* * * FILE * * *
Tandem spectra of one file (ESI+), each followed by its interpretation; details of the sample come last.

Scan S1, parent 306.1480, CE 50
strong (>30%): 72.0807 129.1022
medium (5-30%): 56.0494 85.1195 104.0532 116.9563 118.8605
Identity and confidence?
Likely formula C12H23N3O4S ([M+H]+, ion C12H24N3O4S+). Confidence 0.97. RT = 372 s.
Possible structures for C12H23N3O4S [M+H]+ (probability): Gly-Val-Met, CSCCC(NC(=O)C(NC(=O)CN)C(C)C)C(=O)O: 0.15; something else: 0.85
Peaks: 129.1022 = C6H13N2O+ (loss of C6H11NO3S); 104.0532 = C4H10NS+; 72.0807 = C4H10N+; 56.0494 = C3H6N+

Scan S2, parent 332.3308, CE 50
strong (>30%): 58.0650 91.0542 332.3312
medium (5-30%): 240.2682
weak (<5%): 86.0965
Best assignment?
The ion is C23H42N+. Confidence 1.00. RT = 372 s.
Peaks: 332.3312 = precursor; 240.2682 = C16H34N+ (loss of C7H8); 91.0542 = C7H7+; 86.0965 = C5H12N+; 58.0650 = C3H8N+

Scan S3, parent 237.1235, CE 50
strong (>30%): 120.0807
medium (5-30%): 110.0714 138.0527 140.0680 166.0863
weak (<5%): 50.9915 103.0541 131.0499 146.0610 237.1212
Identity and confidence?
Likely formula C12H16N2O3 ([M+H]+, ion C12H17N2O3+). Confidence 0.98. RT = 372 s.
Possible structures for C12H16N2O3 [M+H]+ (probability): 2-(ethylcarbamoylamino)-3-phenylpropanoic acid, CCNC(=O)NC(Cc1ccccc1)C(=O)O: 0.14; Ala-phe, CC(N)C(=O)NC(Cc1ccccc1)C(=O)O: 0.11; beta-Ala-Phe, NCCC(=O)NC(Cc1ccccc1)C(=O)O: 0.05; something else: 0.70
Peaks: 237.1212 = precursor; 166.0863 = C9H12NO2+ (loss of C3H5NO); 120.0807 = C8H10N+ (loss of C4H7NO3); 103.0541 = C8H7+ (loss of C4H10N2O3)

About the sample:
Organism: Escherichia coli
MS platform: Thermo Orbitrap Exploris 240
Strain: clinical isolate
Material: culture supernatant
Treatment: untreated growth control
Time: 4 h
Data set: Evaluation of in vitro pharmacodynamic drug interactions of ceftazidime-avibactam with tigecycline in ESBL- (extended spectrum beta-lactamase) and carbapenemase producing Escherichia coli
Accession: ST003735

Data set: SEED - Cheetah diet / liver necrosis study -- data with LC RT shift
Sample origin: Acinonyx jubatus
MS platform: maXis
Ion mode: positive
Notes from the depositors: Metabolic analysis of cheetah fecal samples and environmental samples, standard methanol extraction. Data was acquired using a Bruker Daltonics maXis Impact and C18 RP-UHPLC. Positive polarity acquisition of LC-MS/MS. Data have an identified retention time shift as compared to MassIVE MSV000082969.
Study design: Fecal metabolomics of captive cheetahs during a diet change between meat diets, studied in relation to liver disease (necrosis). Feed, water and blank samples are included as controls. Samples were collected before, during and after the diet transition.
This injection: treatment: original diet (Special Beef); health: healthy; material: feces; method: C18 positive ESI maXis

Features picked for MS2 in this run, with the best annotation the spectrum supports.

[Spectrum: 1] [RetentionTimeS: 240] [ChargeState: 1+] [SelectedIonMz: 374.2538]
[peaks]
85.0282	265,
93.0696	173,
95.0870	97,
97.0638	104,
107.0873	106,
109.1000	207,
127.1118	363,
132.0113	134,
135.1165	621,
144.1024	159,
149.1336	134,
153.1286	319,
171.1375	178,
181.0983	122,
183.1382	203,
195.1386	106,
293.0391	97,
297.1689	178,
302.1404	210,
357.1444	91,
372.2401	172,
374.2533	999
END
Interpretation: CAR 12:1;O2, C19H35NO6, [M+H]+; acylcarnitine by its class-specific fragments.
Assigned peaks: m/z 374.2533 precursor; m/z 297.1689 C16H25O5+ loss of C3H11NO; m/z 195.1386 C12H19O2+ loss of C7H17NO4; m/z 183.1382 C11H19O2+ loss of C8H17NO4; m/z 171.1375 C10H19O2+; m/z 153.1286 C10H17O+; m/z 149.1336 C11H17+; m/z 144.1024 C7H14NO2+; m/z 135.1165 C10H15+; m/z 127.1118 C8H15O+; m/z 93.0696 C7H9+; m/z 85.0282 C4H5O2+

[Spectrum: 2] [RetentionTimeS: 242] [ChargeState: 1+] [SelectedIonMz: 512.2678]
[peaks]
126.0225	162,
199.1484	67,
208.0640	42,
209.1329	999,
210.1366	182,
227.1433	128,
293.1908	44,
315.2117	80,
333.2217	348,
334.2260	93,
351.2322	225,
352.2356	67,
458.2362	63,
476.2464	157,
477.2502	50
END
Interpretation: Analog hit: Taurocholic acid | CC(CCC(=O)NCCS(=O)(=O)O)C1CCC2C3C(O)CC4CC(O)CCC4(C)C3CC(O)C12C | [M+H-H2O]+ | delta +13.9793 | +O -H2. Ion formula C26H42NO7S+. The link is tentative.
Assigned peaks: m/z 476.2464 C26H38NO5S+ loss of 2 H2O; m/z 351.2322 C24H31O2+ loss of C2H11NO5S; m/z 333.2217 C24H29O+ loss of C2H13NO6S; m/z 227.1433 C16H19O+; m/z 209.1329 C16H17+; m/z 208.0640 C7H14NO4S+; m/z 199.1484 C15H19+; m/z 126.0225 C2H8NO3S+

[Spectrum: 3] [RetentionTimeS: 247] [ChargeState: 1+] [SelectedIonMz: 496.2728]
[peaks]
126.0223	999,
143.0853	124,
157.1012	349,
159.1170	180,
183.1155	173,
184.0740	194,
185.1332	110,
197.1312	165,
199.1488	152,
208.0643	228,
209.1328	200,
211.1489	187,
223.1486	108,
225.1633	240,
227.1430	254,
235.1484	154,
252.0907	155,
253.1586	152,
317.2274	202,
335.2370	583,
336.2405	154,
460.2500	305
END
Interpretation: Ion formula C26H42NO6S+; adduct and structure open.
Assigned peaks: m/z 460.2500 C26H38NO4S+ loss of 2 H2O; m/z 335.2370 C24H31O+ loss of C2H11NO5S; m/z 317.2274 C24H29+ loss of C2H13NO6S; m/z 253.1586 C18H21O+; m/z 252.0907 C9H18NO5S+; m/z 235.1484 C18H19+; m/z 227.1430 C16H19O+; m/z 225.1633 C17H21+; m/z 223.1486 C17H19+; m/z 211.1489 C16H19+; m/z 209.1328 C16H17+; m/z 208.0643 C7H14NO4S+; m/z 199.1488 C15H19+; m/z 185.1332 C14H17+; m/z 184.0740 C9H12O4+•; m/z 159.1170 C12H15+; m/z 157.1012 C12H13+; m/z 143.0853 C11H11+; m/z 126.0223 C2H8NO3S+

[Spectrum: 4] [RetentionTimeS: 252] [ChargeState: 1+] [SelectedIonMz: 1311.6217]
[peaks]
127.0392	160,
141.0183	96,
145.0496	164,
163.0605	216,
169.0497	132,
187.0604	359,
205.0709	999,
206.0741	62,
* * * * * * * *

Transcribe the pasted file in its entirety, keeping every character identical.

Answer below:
Tandem spectra of one file (ESI+), each followed by its interpretation; details of the sample come last.

Scan S1, parent 306.1480, CE 50
strong (>30%): 72.0807 129.1022
medium (5-30%): 56.0494 85.1195 104.0532 116.9563 118.8605
Identity and confidence?
Likely formula C12H23N3O4S ([M+H]+, ion C12H24N3O4S+). Confidence 0.97. RT = 372 s.
Possible structures for C12H23N3O4S [M+H]+ (probability): Gly-Val-Met, CSCCC(NC(=O)C(NC(=O)CN)C(C)C)C(=O)O: 0.15; something else: 0.85
Peaks: 129.1022 = C6H13N2O+ (loss of C6H11NO3S); 104.0532 = C4H10NS+; 72.0807 = C4H10N+; 56.0494 = C3H6N+

Scan S2, parent 332.3308, CE 50
strong (>30%): 58.0650 91.0542 332.3312
medium (5-30%): 240.2682
weak (<5%): 86.0965
Best assignment?
The ion is C23H42N+. Confidence 1.00. RT = 372 s.
Peaks: 332.3312 = precursor; 240.2682 = C16H34N+ (loss of C7H8); 91.0542 = C7H7+; 86.0965 = C5H12N+; 58.0650 = C3H8N+

Scan S3, parent 237.1235, CE 50
strong (>30%): 120.0807
medium (5-30%): 110.0714 138.0527 140.0680 166.0863
weak (<5%): 50.9915 103.0541 131.0499 146.0610 237.1212
Identity and confidence?
Likely formula C12H16N2O3 ([M+H]+, ion C12H17N2O3+). Confidence 0.98. RT = 372 s.
Possible structures for C12H16N2O3 [M+H]+ (probability): 2-(ethylcarbamoylamino)-3-phenylpropanoic acid, CCNC(=O)NC(Cc1ccccc1)C(=O)O: 0.14; Ala-phe, CC(N)C(=O)NC(Cc1ccccc1)C(=O)O: 0.11; beta-Ala-Phe, NCCC(=O)NC(Cc1ccccc1)C(=O)O: 0.05; something else: 0.70
Peaks: 237.1212 = precursor; 166.0863 = C9H12NO2+ (loss of C3H5NO); 120.0807 = C8H10N+ (loss of C4H7NO3); 103.0541 = C8H7+ (loss of C4H10N2O3)

About the sample:
Organism: Escherichia coli
MS platform: Thermo Orbitrap Exploris 240
Strain: clinical isolate
Material: culture supernatant
Treatment: untreated growth control
Time: 4 h
Data set: Evaluation of in vitro pharmacodynamic drug interactions of ceftazidime-avibactam with tigecycline in ESBL- (extended spectrum beta-lactamase) and carbapenemase producing Escherichia coli
Accession: ST003735

Data set: SEED - Cheetah diet / liver necrosis study -- data with LC RT shift
Sample origin: Acinonyx jubatus
MS platform: maXis
Ion mode: positive
Notes from the depositors: Metabolic analysis of cheetah fecal samples and environmental samples, standard methanol extraction. Data was acquired using a Bruker Daltonics maXis Impact and C18 RP-UHPLC. Positive polarity acquisition of LC-MS/MS. Data have an identified retention time shift as compared to MassIVE MSV000082969.
Study design: Fecal metabolomics of captive cheetahs during a diet change between meat diets, studied in relation to liver disease (necrosis). Feed, water and blank samples are included as controls. Samples were collected before, during and after the diet transition.
This injection: treatment: original diet (Special Beef); health: healthy; material: feces; method: C18 positive ESI maXis

Features picked for MS2 in this run, with the best annotation the spectrum supports.

[Spectrum: 1] [RetentionTimeS: 240] [ChargeState: 1+] [SelectedIonMz: 374.2538]
[peaks]
85.0282	265,
93.0696	173,
95.0870	97,
97.0638	104,
107.0873	106,
109.1000	207,
127.1118	363,
132.0113	134,
135.1165	621,
144.1024	159,
149.1336	134,
153.1286	319,
171.1375	178,
181.0983	122,
183.1382	203,
195.1386	106,
293.0391	97,
297.1689	178,
302.1404	210,
357.1444	91,
372.2401	172,
374.2533	999
END
Interpretation: CAR 12:1;O2, C19H35NO6, [M+H]+; acylcarnitine by its class-specific fragments.
Assigned peaks: m/z 374.2533 precursor; m/z 297.1689 C16H25O5+ loss of C3H11NO; m/z 195.1386 C12H19O2+ loss of C7H17NO4; m/z 183.1382 C11H19O2+ loss of C8H17NO4; m/z 171.1375 C10H19O2+; m/z 153.1286 C10H17O+; m/z 149.1336 C11H17+; m/z 144.1024 C7H14NO2+; m/z 135.1165 C10H15+; m/z 127.1118 C8H15O+; m/z 93.0696 C7H9+; m/z 85.0282 C4H5O2+

[Spectrum: 2] [RetentionTimeS: 242] [ChargeState: 1+] [SelectedIonMz: 512.2678]
[peaks]
126.0225	162,
199.1484	67,
208.0640	42,
209.1329	999,
210.1366	182,
227.1433	128,
293.1908	44,
315.2117	80,
333.2217	348,
334.2260	93,
351.2322	225,
352.2356	67,
458.2362	63,
476.2464	157,
477.2502	50
END
Interpretation: Analog hit: Taurocholic acid | CC(CCC(=O)NCCS(=O)(=O)O)C1CCC2C3C(O)CC4CC(O)CCC4(C)C3CC(O)C12C | [M+H-H2O]+ | delta +13.9793 | +O -H2. Ion formula C26H42NO7S+. The link is tentative.
Assigned peaks: m/z 476.2464 C26H38NO5S+ loss of 2 H2O; m/z 351.2322 C24H31O2+ loss of C2H11NO5S; m/z 333.2217 C24H29O+ loss of C2H13NO6S; m/z 227.1433 C16H19O+; m/z 209.1329 C16H17+; m/z 208.0640 C7H14NO4S+; m/z 199.1484 C15H19+; m/z 126.0225 C2H8NO3S+

[Spectrum: 3] [RetentionTimeS: 247] [ChargeState: 1+] [SelectedIonMz: 496.2728]
[peaks]
126.0223	999,
143.0853	124,
157.1012	349,
159.1170	180,
183.1155	173,
184.0740	194,
185.1332	110,
197.1312	165,
199.1488	152,
208.0643	228,
209.1328	200,
211.1489	187,
223.1486	108,
225.1633	240,
227.1430	254,
235.1484	154,
252.0907	155,
253.1586	152,
317.2274	202,
335.2370	583,
336.2405	154,
460.2500	305
END
Interpretation: Ion formula C26H42NO6S+; adduct and structure open.
Assigned peaks: m/z 460.2500 C26H38NO4S+ loss of 2 H2O; m/z 335.2370 C24H31O+ loss of C2H11NO5S; m/z 317.2274 C24H29+ loss of C2H13NO6S; m/z 253.1586 C18H21O+; m/z 252.0907 C9H18NO5S+; m/z 235.1484 C18H19+; m/z 227.1430 C16H19O+; m/z 225.1633 C17H21+; m/z 223.1486 C17H19+; m/z 211.1489 C16H19+; m/z 209.1328 C16H17+; m/z 208.0643 C7H14NO4S+; m/z 199.1488 C15H19+; m/z 185.1332 C14H17+; m/z 184.0740 C9H12O4+•; m/z 159.1170 C12H15+; m/z 157.1012 C12H13+; m/z 143.0853 C11H11+; m/z 126.0223 C2H8NO3S+

[Spectrum: 4] [RetentionTimeS: 252] [ChargeState: 1+] [SelectedIonMz: 1311.6217]
[peaks]
127.0392	160,
141.0183	96,
145.0496	164,
163.0605	216,
169.0497	132,
187.0604	359,
205.0709	999,
206.0741	62,